Seeing my paranoia MJT intervened a few days before our planned shipping date. He suggested that for the kind of money I was willing to spend, I can do away with crates altogether and make arrangements for a dedicated vehicle to ferry these beasts home, thereby saving some dough too in the process. Luckily, the rational side of my brain was still functional and I decided to pay heed. I went back to Agarwal Packers and after some negotiations, they agreed to arrange a dedicated, closed vehicle at the same cost that was initially quoted (minus that for the wooden crates). Thus, the pick-up and delivery would happen on the same day.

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Finally, on a Monday morning, I heard news that the beasts were loaded onto the shipping vehicle and were on their way. I also heard a lot of nagging remarks from the crew after handling these beasts, each then weighing about 95kg+ after packing. It was a rainy day in Bangalore and add to that the Electronic City traffic, it was 9PM by the time the truck arrived. As we had anticipated, those buggers only sent a one-man army for unloading, who also doubled as the driver. Luckily, we had requested the security staff at our apartment for extra manpower and had also made arrangements for a high-capacity trolley. So, the unloading process went smooth and the beasts were finally home.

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The routine lab-testing drill…

Setting-Up

When packing is bulletproof, unpacking becomes a nightmare. Getting rid of the corrugated cardboard sheet wrap itself took about an hour. My wife made a comment that I looked like the villain doing the vicious deed that started the war in Mahabharatha. Dragging these beasts out of carton boxes was another back breaking exercise.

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We came up with a strategy with minimum tilts and rolls to get the speakers to their final position. Luckily, these speakers came with feet already installed. Grandiose has two options for feet - either spikes or balls. We had chosen the latter as we were told they couple the speakers equally well to the floor as spikes and it also becomes convenient to slide the speakers on tiled floors. By around 2AM, the speakers were finally in place. Two tired souls sat by their side while our furry friend watched us in pity. There was also a small hill of cardboard, thermocol and plastic in our living room. Somewhere I have read that high-efficiency speakers are an audiophile’s answer to a greener planet. Looking at the amount of waste that got generated in the process of shipping, it looks like I am going to need at least two lifetimes to just break even. Please don’t buy speakers like these thinking that you are doing the planet a service.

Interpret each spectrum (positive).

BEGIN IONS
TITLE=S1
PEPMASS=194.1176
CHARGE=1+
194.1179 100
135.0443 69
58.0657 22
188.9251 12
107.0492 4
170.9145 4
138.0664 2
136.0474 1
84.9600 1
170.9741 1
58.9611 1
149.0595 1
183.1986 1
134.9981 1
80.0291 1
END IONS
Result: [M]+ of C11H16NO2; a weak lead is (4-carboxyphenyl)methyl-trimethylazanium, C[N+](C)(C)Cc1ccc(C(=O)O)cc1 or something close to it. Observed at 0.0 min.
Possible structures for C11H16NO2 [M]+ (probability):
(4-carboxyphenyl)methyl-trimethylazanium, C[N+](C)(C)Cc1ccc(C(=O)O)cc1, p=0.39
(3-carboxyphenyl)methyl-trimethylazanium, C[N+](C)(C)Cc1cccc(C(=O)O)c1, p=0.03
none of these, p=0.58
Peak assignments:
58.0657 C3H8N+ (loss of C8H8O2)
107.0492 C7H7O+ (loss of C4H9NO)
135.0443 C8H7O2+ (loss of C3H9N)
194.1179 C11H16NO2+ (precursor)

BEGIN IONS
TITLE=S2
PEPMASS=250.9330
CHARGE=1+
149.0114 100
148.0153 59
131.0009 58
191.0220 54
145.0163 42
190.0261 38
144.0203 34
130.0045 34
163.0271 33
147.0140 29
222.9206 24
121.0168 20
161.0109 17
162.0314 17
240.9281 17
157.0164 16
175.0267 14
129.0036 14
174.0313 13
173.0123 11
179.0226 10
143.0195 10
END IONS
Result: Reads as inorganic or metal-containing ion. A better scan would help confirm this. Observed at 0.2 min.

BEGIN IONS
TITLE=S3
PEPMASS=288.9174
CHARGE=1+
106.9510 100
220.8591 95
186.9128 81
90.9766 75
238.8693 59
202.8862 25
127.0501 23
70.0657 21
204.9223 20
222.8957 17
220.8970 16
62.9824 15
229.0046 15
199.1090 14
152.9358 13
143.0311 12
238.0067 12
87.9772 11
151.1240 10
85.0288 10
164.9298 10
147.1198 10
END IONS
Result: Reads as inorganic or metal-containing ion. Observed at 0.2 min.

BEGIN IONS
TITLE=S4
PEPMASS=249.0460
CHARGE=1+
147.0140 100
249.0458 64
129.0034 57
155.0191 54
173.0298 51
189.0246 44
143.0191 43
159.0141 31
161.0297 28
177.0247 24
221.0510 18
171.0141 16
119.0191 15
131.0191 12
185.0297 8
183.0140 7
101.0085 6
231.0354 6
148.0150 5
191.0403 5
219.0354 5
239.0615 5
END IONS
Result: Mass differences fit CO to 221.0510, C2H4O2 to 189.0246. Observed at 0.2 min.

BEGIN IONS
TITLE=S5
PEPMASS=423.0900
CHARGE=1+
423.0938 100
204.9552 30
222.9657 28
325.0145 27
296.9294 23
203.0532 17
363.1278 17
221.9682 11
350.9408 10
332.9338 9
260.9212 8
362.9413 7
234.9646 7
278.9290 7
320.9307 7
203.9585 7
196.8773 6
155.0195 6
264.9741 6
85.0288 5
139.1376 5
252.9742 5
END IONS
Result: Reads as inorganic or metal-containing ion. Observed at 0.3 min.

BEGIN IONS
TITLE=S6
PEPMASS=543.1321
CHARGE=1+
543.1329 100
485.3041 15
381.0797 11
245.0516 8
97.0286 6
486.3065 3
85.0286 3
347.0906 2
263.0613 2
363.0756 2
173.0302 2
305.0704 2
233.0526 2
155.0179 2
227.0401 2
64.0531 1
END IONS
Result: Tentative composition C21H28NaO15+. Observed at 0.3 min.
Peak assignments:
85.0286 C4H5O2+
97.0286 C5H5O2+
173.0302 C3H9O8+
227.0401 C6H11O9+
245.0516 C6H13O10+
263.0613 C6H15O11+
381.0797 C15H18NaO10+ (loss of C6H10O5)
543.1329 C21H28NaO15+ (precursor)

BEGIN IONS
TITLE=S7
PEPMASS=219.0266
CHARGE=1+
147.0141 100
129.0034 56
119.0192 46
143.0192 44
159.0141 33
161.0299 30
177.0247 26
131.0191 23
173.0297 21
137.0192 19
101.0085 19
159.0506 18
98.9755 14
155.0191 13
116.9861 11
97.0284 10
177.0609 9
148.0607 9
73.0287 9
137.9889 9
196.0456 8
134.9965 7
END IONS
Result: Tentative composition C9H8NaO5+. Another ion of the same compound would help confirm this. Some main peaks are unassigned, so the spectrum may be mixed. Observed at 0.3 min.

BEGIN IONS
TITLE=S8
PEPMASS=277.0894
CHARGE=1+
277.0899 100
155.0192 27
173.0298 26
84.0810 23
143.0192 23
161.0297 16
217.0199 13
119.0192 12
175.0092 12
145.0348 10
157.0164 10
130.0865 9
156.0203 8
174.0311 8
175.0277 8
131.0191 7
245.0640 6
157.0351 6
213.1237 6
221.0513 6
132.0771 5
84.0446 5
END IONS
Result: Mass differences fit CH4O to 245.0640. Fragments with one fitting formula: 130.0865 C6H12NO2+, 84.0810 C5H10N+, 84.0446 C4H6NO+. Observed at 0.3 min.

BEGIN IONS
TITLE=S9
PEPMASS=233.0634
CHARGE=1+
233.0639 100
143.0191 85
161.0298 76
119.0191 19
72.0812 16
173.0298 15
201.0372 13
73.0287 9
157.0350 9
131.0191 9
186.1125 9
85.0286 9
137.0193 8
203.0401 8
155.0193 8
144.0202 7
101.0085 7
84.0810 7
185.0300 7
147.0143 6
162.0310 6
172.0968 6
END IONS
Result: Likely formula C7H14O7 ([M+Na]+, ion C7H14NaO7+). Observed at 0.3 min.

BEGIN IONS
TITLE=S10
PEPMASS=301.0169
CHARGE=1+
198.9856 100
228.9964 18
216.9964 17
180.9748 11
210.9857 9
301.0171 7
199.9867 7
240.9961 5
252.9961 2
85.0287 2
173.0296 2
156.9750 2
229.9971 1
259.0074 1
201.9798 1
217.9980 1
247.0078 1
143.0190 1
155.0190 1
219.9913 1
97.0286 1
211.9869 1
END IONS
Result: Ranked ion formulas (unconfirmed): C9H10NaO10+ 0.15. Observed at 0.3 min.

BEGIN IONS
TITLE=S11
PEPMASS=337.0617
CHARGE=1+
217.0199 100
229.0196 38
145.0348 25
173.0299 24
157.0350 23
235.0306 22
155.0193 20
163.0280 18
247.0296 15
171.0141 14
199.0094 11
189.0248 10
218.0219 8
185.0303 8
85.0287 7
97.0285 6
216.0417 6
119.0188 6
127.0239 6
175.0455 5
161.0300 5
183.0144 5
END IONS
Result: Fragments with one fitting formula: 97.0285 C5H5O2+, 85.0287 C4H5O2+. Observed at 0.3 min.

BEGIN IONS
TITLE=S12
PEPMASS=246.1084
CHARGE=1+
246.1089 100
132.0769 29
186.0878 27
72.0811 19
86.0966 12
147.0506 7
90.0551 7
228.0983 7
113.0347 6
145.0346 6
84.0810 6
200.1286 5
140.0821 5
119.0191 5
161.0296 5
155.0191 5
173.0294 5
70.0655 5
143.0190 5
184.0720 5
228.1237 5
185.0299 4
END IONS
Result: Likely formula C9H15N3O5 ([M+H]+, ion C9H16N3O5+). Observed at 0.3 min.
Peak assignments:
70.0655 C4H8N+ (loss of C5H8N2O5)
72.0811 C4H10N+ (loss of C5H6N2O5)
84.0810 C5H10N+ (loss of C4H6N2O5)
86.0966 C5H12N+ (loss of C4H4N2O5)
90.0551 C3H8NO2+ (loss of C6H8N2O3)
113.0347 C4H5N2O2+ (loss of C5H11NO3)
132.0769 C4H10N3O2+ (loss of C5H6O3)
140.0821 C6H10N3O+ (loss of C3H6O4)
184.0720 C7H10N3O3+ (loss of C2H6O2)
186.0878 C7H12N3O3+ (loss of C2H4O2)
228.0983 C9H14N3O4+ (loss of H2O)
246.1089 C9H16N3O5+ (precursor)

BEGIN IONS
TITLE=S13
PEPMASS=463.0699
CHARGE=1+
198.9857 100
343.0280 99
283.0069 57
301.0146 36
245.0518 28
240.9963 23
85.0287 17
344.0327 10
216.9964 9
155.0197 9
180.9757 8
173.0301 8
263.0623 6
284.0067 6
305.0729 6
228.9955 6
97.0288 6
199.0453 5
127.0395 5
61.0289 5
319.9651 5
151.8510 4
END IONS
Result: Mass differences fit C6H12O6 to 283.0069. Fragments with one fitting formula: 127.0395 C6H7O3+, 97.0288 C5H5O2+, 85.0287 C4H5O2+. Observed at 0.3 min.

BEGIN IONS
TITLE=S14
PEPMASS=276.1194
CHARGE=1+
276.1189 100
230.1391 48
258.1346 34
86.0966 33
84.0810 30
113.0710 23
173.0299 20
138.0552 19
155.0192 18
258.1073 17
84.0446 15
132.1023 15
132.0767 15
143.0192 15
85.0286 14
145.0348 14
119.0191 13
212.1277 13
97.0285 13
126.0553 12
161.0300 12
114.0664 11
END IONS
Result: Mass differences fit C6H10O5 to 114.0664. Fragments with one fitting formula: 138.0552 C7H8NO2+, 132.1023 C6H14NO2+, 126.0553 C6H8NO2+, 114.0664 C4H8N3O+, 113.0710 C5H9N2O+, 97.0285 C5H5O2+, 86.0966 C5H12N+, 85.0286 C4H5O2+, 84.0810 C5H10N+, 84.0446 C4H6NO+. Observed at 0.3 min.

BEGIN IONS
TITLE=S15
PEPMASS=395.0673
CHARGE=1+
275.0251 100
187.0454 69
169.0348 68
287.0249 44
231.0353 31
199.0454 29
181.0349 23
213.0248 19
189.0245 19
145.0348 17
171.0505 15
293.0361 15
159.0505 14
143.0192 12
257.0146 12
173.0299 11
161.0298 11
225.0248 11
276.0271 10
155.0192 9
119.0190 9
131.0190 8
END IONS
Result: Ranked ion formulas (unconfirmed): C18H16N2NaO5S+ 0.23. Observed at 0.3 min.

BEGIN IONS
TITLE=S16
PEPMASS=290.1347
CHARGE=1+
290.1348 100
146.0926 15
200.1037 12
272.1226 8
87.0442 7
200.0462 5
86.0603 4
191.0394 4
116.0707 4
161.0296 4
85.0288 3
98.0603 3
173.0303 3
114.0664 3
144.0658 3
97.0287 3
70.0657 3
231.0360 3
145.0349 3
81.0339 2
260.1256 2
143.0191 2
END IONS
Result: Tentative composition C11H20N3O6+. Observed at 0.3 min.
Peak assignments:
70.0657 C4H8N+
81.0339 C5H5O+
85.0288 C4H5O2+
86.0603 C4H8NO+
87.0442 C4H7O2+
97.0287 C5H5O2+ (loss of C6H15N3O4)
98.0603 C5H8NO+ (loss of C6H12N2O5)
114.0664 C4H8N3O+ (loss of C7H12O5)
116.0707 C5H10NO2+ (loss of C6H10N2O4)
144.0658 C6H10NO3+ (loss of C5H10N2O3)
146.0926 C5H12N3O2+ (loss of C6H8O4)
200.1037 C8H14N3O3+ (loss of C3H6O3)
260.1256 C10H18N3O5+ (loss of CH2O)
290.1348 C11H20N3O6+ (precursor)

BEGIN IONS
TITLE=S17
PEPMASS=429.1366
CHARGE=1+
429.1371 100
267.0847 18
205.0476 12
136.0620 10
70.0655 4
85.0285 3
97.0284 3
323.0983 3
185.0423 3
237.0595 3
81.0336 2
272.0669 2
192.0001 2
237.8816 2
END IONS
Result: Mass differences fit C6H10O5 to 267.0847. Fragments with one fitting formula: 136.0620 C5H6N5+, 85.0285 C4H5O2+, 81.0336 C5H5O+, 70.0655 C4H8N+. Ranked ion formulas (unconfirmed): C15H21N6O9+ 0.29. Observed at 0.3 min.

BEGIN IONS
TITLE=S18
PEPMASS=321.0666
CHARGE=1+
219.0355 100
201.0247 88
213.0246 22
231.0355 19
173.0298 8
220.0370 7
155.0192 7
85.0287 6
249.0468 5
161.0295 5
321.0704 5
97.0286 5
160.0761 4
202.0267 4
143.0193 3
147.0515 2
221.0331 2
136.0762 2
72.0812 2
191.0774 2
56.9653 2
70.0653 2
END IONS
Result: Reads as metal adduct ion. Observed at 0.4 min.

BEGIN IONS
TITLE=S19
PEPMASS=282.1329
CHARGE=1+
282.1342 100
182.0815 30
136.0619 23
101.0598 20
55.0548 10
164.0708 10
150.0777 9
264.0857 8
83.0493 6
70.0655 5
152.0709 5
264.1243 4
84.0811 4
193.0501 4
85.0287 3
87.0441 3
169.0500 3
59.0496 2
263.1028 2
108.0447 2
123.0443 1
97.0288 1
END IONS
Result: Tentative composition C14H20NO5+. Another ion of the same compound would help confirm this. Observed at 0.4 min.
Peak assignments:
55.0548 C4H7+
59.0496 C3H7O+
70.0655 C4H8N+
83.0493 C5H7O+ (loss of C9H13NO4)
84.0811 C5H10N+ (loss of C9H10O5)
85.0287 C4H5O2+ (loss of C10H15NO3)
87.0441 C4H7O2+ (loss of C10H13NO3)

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A word about the fit and finish of these: In Euphonious, the screws used to mount the drivers looks cheap and a few of them have started to rust. It could have been because I once used a moist cloth to wipe dust off them. Also the speaker grill guides have been fixed sloppily and the laminate have chipped off in a few corners. Euphonious was manufactured 6 years ago and the piece that was sold to us was the last one they had. So, probably they had underwent a lot of abuse before that. Compared to Euphonious, we were quite impressed with the quality of Grandiose (better be given the premium charged). Be it the quality of materials used like laminate, grill cloth, binding posts, screws, attenuator knobs, balled-feet, etc or the overall craftsmanship, everything is top notch in my opinion. These speakers are certainly built to last. However, given my eye for detail, only issues I could find was some shoddy paint job on the MDF that is exposed around the binding posts and a few scratches on the metal plates used to mount the binding posts. Something I can live with.

Initially, we set them up just like how our old speakers were, but now with limited clearance to their boundaries of course, and with slight toe-in. My room is a great example of an acoustically poor room. It is an L-shaped living + dining area, with a total carpet area of about 300 sq. feet and with 9 feet high ceiling. Front baffles of speakers are at about 2.5 feet from the front wall and at about 7 feet away from the listening position. We sit at about half feet away from the rear wall, accounting for the sofa’s backrest. There is a large French window to the left of the left speaker and the space to the right of the right speaker is open, the nearest room boundary being about 10 feet away. In summary, a symmetric speaker placement is out of question and seating options are limited. We got a large A/V rack made to house the TV and electronics. It has doors which were intended to protect electronics from dust and doors are made of glass to make using IR remotes possible. Back then, when we got the rack made, I wasn’t aware of acoustic effects that large glass panels can have when placed in between speakers. We are where we are and no point talking about it now. The clearance between the rack and side baffles is about 8.65 inches on both sides and that between the left speaker and the left wall is about 7.5 inches. In summary, all this will leave only a few inches in any direction to play with speaker placement and a few degrees for toeing in. The room is mostly reflective due to the tiled flooring. We have thin curtains for the French window and have added a carpet in due course to tame the room acoustics a bit.